The main purpose of this bill is to amend the Telecommunications (Interception and Access) Act 1979 (the TIA Act) to facilitate the introduction of Queensland law enforcement agencies into the telecommunications interception regime.

The inclusion of Queensland agencies will mean that the interception regime established by the TIA Act will become truly national. Queensland is currently the only jurisdiction whose law enforcement agencies do not have interception powers.

The bill also implements several minor technical amendments.

[Interception Powers for Queensland]

Currently Queensland law enforcement agencies cannot seek or execute an interception warrant. This is because Queensland has not, to date, enacted legislation that satisfies the TIA Act’s recordkeeping, reporting and inspection obligations.

These obligations are a key component of the interception regime as they establish the minimum standards interception agencies must comply with to ensure accountability under the TIA Act.

Without such provisions there is limited recourse to check whether an agency is meeting its accountability obligations under the TIA Act; an unacceptable outcome given the invasive nature of telecommunications interception.

The importance of these requirements is reflected in section 35 of the TIA Act. This provides that a State law enforcement agency cannot be declared by the Commonwealth Minister to be an interception agency where State law does not reflect the accountability framework established in the TIA Act.

The Queensland Government has announced its intention to introduce legislation that will comply with this requirement.

That State legislation will also include an oversight role for the Queensland Public Interest Monitor (the PIM) in the pre-application and application processes for an interception warrant sought by a Queensland agency.

Amendments are included in this bill which recognise the request by the Queensland Government for the inclusion of the PIM’s role.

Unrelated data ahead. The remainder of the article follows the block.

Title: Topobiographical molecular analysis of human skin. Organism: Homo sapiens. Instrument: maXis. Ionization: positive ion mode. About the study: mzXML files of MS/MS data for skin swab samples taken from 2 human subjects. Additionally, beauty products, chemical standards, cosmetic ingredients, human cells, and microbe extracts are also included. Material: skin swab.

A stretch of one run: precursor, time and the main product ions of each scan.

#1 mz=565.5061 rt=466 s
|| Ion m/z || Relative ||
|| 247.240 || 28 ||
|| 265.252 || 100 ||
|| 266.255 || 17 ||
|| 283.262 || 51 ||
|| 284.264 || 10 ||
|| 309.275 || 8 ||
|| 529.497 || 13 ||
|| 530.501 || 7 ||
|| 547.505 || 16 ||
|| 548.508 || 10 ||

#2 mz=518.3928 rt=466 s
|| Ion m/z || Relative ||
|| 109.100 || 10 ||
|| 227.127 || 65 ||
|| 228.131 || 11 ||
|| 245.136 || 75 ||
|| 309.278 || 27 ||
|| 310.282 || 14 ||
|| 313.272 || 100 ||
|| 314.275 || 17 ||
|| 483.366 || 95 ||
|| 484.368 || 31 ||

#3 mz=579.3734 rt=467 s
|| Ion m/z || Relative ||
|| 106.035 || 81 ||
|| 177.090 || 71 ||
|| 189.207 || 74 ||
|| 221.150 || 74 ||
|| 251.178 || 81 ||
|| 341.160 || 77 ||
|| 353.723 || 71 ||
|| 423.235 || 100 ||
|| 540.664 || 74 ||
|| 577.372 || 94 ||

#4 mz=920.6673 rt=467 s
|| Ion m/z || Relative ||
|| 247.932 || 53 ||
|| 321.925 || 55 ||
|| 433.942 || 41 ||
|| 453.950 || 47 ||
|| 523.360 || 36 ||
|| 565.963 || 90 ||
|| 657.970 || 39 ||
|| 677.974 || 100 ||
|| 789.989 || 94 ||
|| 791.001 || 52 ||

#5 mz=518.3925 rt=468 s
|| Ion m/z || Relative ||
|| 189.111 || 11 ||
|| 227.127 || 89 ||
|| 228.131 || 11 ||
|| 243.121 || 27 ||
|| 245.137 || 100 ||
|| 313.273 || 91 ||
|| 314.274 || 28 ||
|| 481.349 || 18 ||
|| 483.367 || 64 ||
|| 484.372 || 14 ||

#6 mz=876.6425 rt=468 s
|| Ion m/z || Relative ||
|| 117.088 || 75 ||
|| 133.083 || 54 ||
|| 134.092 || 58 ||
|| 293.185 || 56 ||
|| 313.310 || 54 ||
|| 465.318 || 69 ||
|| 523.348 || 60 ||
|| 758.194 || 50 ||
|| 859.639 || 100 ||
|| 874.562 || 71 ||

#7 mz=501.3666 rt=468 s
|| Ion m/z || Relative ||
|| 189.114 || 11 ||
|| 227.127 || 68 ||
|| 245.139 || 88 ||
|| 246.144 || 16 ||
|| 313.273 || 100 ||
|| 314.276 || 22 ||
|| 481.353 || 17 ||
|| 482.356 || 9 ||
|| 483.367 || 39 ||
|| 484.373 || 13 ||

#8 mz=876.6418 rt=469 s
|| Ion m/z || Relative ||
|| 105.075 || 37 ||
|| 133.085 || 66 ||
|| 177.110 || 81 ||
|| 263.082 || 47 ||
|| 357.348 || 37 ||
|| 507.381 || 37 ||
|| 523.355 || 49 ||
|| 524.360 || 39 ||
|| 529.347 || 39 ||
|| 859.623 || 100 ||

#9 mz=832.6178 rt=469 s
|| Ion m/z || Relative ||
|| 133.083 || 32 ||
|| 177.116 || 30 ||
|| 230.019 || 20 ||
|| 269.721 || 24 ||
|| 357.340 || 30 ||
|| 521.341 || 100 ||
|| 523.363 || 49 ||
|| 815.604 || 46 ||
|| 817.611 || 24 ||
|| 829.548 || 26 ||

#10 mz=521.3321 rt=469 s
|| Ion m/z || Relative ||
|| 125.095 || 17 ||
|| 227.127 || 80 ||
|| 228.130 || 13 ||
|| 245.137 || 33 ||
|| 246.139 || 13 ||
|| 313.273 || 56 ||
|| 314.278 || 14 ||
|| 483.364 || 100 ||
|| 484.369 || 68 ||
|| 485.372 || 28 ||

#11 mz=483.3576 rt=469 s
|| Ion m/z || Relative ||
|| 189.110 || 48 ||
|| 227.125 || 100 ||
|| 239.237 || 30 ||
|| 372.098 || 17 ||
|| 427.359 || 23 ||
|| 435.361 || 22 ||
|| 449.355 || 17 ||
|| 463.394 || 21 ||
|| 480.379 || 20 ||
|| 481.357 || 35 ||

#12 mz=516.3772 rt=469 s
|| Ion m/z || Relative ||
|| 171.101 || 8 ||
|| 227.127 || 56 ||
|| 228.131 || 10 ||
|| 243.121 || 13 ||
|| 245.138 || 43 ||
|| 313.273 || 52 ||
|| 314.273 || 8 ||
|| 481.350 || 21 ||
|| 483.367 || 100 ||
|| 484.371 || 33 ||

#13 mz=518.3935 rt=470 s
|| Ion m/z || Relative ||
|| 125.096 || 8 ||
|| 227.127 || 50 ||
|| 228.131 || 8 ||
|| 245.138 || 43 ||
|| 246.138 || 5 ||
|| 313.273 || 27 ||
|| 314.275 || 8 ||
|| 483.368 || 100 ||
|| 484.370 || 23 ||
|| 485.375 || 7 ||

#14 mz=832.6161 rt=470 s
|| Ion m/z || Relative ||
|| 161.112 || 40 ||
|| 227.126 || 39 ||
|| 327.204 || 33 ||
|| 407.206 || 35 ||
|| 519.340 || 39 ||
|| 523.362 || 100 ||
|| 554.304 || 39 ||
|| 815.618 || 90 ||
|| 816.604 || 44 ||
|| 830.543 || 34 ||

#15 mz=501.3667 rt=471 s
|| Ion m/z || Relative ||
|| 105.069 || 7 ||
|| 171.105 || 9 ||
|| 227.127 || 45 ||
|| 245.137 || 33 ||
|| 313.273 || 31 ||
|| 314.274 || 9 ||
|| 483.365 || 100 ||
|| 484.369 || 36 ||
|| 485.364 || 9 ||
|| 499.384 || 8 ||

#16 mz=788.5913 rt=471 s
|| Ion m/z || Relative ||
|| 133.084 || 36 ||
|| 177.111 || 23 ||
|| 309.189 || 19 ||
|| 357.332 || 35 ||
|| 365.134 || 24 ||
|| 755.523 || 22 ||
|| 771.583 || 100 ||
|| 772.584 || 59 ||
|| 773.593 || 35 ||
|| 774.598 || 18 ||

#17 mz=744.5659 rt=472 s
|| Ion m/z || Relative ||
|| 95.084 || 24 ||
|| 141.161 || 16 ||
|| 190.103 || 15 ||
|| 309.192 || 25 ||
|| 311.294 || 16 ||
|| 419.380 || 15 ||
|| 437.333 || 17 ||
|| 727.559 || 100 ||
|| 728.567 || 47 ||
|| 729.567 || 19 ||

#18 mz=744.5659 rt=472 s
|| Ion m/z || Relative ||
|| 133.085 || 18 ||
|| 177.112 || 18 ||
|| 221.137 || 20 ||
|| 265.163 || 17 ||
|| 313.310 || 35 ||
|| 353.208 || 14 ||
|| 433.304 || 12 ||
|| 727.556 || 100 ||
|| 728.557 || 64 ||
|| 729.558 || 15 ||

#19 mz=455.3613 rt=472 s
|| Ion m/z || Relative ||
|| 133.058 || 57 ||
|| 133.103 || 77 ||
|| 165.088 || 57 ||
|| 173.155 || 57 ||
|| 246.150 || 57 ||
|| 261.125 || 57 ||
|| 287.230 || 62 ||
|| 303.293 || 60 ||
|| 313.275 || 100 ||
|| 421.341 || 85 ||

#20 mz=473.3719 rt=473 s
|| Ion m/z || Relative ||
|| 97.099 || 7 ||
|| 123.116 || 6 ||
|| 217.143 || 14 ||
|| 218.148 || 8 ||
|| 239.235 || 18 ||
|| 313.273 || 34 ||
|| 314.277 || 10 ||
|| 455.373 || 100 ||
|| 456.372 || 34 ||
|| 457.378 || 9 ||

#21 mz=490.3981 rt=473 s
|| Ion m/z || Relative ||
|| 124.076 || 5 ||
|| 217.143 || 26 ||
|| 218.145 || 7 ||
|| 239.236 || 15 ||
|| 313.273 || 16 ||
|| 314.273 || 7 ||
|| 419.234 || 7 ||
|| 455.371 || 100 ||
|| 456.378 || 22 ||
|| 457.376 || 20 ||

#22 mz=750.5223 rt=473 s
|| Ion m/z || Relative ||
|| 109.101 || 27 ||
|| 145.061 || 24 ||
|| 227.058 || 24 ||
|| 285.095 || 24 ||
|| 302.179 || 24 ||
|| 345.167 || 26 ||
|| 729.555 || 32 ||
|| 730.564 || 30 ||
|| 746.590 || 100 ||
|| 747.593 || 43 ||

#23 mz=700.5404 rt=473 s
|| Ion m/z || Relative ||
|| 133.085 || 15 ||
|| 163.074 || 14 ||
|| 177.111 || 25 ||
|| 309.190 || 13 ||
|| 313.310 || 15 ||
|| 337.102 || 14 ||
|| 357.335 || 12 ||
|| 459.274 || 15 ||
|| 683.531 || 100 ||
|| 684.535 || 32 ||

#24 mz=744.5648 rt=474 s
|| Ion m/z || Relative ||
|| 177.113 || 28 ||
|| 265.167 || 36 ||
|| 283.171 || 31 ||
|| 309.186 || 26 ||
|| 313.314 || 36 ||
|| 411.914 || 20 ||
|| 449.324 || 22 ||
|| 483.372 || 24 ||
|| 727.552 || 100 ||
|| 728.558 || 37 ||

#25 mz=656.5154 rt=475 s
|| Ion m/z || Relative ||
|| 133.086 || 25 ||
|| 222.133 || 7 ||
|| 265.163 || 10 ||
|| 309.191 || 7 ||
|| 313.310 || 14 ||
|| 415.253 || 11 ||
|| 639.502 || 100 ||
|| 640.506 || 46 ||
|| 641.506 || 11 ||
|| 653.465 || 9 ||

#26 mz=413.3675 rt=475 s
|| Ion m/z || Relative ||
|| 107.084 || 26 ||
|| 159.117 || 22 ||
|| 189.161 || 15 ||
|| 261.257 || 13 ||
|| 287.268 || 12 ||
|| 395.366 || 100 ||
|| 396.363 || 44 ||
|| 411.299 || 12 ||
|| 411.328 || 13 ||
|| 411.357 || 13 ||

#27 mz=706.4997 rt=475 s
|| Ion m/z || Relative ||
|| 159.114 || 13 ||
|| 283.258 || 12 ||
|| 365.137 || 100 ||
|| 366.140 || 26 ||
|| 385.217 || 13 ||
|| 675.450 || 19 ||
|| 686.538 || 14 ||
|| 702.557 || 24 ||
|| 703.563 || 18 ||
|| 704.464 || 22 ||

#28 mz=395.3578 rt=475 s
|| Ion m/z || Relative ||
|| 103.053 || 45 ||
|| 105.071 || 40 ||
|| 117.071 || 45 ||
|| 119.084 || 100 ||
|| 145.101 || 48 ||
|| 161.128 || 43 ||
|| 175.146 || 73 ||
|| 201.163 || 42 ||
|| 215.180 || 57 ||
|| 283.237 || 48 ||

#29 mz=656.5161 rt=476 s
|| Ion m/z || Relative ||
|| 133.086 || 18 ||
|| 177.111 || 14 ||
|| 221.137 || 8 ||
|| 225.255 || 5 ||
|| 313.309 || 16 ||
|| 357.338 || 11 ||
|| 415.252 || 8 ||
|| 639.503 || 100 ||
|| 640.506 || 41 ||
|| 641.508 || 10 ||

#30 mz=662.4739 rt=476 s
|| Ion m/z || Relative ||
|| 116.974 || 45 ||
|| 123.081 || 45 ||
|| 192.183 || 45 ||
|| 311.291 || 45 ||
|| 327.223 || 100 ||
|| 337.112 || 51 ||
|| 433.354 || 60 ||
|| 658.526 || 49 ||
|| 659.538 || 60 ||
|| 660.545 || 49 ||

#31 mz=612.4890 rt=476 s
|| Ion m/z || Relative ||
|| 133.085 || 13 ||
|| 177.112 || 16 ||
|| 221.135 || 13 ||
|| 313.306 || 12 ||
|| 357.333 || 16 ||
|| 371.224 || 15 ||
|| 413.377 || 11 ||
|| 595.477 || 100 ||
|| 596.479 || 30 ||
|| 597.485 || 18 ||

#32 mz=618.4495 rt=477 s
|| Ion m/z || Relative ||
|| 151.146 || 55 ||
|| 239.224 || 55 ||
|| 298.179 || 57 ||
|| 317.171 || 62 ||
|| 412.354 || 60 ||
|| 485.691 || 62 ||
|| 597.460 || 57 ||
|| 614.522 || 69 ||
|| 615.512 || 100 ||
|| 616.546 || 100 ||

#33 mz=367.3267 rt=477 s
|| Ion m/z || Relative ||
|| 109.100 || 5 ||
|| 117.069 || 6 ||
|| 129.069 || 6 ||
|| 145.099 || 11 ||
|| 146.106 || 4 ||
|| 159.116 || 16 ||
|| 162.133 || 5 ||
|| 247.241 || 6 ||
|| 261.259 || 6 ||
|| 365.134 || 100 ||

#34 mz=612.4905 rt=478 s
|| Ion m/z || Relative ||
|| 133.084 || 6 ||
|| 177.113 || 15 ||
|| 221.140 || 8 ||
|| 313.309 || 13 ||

Without specific reference to the PIM in the TIA Act, there would be a real risk that the Queensland legislation would be inoperative under section 109 of the Constitution on the basis of inconsistency with the TIA Act.

While the TIA Act establishes a national regime, a role for the PIM can be accommodated within the TIA Act that recognises the important place the PIM has in law enforcement matters in Queensland.

The PIM is unique to Queensland and was introduced in 1997 as part of a package of measures aimed at reforming police powers and creating relevant safeguards following the State’s long history, starting with the Fitzgerald Report in the 1980s, of review into police activities.

This is not the first time the Commonwealth Government has recognised the role of PIM: the PIM has an oversight role in relation to applications for control orders under the Criminal Code, and for applications for surveillance device warrants.

This bill will amend the TIA Act to allow the PIM to make submissions to the eligible Judge or AAT member considering an application by a Queensland agency for an interception warrant and to question the agency applying for the warrant.

The PIM will also be able to question any third party called on by the decision maker to provide additional information about the application.